Vehicles have lots of wires running all over to each and every electrical item. These wires are not draped willy-nilly through the vehicle, that would be a mess. So, the wires are bundled into harnesses. As wires reach their components, they break out of the harness like a branch. In German, wiring harness is Kabelbaum. Kabelbaum literally translates to "cable tree". Considering how the wiring harness is thick at one end and branches off in tangents, "cable tree" is a very good analogy.
On this job, this Beetle had some serious running problems. The customer said they had just recently bought the car and it would shut off at random times. They were getting sick of it. At their wit's end, they dropped it off at our shop.
The test drive - if you could call it that - revealed that the engine shut off when the transmission was placed in drive. It would idle OK, but put that puppy in drive and it would die. The engine trouble codes were complaining about injector power going away intermittently. Given that information, I surmised that a wire was getting a poor connection. With an assistant keeping the engine running, I started pulling on the wiring harnesses in the engine bay. One harness in particular would shut the engine off when pulled. I also found that the injector power wire was losing power at the same time.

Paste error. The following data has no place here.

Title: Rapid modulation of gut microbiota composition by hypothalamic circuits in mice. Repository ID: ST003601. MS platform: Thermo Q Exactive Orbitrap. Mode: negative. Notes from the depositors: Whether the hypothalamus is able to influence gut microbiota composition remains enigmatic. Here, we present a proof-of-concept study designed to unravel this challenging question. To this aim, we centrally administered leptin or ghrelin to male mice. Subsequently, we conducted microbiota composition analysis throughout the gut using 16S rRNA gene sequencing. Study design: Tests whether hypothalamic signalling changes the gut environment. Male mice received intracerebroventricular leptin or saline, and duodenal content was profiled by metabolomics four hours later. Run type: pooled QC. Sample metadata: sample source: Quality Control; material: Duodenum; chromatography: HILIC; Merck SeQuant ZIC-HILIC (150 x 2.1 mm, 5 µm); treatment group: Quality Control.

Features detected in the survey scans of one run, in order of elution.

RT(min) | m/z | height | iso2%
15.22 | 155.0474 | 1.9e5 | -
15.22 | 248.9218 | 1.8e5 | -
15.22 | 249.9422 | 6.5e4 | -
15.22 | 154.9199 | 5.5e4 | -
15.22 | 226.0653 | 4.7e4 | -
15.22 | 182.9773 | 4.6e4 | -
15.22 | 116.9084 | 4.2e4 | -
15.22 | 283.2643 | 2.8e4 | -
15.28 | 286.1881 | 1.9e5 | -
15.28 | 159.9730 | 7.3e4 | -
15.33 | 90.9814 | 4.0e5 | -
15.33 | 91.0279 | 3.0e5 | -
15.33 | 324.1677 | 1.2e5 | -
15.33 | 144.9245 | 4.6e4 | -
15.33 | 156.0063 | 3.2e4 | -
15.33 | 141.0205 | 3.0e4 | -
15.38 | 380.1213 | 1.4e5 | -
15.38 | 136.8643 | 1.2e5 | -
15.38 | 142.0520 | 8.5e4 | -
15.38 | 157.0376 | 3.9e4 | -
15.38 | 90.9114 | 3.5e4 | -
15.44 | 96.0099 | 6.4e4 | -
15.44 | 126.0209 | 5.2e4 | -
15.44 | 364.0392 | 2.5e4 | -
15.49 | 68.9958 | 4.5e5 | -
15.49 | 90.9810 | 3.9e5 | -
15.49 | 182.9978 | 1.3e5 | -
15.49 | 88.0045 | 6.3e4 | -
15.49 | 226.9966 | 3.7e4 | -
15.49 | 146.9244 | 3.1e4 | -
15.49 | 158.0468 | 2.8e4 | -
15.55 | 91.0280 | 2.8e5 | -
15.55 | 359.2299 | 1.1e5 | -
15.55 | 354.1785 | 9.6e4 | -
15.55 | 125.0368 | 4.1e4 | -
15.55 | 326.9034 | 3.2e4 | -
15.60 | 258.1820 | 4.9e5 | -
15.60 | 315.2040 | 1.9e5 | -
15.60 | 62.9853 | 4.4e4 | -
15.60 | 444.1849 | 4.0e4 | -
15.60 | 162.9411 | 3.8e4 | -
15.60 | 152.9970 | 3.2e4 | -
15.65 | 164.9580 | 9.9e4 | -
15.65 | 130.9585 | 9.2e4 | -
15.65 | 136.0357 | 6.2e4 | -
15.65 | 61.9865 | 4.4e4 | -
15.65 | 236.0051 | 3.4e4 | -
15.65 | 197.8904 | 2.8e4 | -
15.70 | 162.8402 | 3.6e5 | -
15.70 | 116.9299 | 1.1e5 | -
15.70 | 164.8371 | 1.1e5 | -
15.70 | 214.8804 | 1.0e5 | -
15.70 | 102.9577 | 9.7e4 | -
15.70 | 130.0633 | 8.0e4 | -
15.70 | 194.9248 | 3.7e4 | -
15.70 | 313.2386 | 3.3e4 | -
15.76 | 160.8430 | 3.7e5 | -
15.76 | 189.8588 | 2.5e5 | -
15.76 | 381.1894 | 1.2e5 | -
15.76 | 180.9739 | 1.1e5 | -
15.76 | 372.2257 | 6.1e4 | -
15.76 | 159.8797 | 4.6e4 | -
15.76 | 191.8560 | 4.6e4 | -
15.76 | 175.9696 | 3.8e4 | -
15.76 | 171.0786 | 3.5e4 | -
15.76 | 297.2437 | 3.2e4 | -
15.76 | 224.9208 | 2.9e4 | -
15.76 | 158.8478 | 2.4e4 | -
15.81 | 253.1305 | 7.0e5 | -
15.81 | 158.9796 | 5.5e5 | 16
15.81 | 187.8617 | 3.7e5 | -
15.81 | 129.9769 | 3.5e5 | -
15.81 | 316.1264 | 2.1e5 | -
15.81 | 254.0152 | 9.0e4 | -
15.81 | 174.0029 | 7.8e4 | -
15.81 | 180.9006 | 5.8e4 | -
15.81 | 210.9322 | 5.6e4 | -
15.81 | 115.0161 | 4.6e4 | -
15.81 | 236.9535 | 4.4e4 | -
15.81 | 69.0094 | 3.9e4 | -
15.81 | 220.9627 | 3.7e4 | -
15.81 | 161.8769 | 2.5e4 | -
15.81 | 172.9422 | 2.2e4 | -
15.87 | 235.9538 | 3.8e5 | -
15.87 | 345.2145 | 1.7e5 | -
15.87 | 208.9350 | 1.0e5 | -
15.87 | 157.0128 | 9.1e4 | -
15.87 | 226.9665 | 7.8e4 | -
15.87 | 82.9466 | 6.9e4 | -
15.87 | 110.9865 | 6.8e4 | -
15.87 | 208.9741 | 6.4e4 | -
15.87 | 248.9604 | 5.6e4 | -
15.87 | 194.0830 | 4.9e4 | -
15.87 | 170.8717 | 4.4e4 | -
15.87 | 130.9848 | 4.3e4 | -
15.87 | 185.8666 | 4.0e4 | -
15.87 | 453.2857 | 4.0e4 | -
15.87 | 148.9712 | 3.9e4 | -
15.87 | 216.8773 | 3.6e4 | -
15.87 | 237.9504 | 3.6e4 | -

I pulled some parts off the car for access to the wiring harness and opened it up to find the bad wire. Some test equipment was handy in pinpointing the location of the break inside the wire. Once found, I cut the bad section of wire out, soldered in a new piece, insulated the solders with heat-shrink tubing, and reassembled the harness and the rest of the car. Afterwards, the car ran like a dream and the customer was tickled. That's what we call "pulling a rabbit out of your hat".
This page last updated 07/21/15 by Rick Sherrod.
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